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Nat Commun. 2014 Nov 28;5:5630. doi: 10.1038/ncomms6630.

Unique features of the m6A methylome in Arabidopsis thaliana.

Luo GZ#1,2, MacQueen A#3, Zheng G#1,2, Duan H4, Dore LC1,2, Lu Z1,2, Liu J4, Chen K1,2, Jia G4, Bergelson J3, He C1,2,4.

Author information

Department of Chemistry and Institute for Biophysical Dynamics, The University of Chicago, 929 East 57th Street, Chicago, Illinois 60637, USA.
Howard Hughes Medical Institute, The University of Chicago, 929 East 57th Street, Chicago, Illinois 60637, USA.
Department of Ecology and Evolution, The University of Chicago, 1101 East 57th Street, Chicago, Illinois 60637, USA.
Synthetic and Functional Biomolecules Center, Beijing National Laboratory for Molecular Sciences, Key Laboratory of Bioorganic Chemistry and Molecular Engineering of Ministry of Education, College of Chemistry and Molecular Engineering, Peking University, Beijing 100871, China.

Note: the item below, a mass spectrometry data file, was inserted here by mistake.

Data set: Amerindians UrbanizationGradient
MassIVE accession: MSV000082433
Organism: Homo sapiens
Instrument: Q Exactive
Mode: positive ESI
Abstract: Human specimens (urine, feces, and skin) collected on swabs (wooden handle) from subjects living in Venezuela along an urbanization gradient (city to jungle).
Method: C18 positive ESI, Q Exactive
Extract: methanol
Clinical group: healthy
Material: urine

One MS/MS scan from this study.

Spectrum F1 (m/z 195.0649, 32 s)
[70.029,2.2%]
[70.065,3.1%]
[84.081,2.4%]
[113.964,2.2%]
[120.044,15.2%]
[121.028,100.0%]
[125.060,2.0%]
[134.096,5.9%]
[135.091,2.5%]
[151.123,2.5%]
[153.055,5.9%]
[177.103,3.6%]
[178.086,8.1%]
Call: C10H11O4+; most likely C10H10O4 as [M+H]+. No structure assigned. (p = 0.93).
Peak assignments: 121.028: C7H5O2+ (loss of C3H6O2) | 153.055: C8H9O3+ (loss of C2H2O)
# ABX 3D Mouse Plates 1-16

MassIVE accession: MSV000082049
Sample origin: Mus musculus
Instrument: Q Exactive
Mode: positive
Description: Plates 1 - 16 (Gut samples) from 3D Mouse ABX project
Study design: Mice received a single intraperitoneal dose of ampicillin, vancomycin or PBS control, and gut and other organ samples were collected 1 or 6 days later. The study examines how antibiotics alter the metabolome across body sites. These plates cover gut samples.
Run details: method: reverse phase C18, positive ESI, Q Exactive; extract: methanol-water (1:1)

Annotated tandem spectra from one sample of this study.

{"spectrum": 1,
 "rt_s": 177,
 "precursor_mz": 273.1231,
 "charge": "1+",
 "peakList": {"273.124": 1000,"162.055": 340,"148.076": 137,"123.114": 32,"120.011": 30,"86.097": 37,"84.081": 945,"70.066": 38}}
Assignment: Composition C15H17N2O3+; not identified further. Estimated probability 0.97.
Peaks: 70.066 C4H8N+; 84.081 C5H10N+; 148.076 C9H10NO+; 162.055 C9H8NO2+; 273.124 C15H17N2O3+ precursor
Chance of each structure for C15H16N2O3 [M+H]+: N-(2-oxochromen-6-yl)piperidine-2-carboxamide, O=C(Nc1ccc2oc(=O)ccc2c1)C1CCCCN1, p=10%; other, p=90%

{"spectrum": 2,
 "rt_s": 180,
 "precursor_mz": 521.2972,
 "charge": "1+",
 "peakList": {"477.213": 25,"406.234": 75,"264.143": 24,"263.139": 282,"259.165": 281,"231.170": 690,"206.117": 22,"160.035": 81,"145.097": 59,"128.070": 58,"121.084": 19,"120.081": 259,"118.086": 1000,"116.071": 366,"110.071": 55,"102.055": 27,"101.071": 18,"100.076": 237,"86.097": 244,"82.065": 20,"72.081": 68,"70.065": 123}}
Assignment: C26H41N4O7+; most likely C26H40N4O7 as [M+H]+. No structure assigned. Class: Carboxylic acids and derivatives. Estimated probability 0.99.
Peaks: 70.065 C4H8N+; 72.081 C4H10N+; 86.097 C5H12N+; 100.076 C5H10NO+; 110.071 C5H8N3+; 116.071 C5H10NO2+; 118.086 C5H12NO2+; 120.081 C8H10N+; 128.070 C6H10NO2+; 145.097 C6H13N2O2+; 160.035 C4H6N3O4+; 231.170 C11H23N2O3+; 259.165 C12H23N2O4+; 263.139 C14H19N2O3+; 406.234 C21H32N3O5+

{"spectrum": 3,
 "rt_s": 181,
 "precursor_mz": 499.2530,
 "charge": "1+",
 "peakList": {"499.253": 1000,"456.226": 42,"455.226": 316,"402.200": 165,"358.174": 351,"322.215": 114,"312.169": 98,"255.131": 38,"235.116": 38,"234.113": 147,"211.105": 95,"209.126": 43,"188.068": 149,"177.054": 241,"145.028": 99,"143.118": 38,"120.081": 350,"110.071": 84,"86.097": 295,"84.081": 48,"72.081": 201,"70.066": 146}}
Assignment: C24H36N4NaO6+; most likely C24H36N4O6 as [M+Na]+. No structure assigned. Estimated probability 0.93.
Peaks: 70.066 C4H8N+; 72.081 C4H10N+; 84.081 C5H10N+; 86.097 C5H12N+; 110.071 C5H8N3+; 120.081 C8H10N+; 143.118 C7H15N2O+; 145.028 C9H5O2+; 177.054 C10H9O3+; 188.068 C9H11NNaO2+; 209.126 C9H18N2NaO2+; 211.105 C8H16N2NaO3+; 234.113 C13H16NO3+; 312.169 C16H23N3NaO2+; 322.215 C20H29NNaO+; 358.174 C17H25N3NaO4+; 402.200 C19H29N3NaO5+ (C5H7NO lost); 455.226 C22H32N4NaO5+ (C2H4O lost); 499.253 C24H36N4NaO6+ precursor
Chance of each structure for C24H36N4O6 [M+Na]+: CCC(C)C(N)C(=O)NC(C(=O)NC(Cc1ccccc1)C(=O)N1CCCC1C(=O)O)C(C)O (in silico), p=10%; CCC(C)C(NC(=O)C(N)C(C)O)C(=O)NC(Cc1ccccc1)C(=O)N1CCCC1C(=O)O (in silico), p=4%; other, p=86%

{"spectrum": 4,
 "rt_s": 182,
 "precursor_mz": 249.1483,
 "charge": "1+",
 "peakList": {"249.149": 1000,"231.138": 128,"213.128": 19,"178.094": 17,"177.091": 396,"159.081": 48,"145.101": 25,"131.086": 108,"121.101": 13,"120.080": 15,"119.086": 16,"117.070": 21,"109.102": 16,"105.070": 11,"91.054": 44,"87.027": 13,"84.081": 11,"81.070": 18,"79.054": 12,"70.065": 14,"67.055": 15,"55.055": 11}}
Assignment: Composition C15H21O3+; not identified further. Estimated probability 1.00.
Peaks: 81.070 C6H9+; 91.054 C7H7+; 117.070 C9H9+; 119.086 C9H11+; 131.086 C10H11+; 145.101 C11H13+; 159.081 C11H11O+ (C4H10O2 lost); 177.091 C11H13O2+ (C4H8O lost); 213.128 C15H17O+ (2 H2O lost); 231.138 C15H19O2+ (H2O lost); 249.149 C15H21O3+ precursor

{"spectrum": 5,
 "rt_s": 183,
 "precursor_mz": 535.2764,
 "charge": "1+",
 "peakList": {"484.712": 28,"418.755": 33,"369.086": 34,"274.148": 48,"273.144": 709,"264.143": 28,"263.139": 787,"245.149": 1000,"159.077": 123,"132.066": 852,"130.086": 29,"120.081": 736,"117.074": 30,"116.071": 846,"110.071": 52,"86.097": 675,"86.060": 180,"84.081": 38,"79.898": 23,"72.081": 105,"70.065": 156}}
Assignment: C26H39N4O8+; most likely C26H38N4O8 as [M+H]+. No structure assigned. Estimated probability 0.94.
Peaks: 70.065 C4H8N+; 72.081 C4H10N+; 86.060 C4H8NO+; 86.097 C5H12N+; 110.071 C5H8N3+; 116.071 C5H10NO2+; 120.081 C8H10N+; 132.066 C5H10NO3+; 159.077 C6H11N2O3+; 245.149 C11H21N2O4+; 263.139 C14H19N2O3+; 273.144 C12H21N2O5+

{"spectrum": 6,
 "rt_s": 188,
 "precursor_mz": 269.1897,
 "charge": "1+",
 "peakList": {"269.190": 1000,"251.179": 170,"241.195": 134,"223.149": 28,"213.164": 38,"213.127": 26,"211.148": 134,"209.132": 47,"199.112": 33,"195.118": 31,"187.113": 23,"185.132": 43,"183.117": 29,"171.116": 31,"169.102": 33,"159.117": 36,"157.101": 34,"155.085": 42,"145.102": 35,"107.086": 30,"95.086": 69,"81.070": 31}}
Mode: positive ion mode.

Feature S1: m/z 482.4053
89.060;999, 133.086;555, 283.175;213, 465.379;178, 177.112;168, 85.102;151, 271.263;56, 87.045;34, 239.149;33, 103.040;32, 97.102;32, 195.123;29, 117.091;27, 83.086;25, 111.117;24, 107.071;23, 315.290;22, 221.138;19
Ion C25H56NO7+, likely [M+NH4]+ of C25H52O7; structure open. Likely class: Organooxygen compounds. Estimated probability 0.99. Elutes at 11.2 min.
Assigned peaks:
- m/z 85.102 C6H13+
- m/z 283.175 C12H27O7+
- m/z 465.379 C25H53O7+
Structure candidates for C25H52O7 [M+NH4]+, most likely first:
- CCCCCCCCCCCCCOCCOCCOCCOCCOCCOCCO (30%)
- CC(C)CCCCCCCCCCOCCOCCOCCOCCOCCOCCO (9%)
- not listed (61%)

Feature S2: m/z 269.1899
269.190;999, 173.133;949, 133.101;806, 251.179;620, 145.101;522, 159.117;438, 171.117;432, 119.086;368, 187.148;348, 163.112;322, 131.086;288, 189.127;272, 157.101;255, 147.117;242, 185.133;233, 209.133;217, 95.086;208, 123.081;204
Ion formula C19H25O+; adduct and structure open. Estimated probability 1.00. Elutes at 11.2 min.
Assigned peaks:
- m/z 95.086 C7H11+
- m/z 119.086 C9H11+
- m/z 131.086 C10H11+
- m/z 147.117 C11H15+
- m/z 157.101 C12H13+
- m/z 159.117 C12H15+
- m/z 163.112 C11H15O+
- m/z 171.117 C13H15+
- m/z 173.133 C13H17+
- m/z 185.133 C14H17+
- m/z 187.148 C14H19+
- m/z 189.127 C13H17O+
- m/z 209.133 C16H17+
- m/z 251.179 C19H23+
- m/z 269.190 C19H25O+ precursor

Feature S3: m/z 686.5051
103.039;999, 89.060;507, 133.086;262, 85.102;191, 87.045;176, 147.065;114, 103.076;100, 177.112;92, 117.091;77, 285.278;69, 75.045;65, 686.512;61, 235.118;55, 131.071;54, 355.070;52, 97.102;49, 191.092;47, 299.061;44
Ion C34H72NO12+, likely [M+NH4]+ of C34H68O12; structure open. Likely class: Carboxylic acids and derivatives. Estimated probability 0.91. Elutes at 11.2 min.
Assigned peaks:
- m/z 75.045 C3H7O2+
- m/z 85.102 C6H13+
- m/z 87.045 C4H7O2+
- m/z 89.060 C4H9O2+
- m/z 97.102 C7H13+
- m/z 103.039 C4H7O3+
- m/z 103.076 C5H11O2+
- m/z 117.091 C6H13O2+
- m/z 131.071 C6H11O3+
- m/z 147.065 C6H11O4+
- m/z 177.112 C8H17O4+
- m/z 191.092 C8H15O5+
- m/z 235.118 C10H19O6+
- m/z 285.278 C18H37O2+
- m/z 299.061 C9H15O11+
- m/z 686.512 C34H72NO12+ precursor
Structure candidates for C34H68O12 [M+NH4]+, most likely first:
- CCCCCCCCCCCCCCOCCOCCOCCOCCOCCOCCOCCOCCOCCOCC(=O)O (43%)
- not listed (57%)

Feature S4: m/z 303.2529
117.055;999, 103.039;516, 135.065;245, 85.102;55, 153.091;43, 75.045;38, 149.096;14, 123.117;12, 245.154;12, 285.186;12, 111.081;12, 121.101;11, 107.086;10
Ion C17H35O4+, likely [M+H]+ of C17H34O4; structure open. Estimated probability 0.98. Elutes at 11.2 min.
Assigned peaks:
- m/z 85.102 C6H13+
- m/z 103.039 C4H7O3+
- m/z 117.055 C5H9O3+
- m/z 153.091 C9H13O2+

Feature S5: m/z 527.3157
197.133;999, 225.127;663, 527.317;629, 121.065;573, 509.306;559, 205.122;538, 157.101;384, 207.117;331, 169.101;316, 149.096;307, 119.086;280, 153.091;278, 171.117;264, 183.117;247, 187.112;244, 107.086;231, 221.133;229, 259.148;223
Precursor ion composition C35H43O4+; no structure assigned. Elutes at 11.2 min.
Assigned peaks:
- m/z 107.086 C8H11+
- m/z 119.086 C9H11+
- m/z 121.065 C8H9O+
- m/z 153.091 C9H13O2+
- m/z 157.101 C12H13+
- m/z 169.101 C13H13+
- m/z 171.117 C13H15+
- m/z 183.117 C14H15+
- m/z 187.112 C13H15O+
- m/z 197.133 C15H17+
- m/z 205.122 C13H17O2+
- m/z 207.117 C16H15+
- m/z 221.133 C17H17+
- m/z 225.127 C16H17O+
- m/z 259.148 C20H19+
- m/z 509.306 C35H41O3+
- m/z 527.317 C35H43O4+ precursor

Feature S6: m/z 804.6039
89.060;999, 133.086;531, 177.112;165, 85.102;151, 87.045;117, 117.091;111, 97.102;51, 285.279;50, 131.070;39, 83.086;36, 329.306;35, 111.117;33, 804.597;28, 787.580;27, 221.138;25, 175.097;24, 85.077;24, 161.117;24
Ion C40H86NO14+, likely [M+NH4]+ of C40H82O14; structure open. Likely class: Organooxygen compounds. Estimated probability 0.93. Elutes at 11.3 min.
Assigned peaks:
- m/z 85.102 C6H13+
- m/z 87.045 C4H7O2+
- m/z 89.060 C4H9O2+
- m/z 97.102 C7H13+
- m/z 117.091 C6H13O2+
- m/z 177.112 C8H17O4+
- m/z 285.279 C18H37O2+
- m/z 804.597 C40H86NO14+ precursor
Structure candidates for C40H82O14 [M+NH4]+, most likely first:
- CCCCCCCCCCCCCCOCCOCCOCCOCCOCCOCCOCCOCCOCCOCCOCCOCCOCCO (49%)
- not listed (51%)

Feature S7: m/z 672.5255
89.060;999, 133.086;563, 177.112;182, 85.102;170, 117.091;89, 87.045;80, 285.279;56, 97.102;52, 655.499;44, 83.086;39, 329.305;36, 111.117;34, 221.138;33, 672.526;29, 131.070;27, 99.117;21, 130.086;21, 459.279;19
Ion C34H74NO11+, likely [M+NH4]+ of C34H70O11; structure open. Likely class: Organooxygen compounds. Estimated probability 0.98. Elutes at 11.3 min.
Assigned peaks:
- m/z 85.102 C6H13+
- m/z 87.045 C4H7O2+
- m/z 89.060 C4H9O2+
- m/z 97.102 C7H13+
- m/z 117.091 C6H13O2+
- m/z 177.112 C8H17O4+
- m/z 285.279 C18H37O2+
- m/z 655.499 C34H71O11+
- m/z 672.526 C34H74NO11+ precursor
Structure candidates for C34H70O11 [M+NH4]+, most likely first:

Contributed equally


Recent discoveries of reversible N(6)-methyladenosine (m(6)A) methylation on messenger RNA (mRNA) and mapping of m(6)A methylomes in mammals and yeast have revealed potential regulatory functions of this RNA modification. In plants, defects in m(6)A methyltransferase cause an embryo-lethal phenotype, suggesting a critical role of m(6)A in plant development. Here, we profile m(6)A transcriptome-wide in two accessions of Arabidopsis thaliana and reveal that m(6)A is a highly conserved modification of mRNA in plants. Distinct from mammals, m(6)A in A. thaliana is enriched not only around the stop codon and within 3'-untranslated regions, but also around the start codon. Gene ontology analysis indicates that the unique distribution pattern of m(6)A in A. thaliana is associated with plant-specific pathways involving the chloroplast. We also discover a positive correlation between m(6)A deposition and mRNA abundance, suggesting a regulatory role of m(6)A in plant gene expression.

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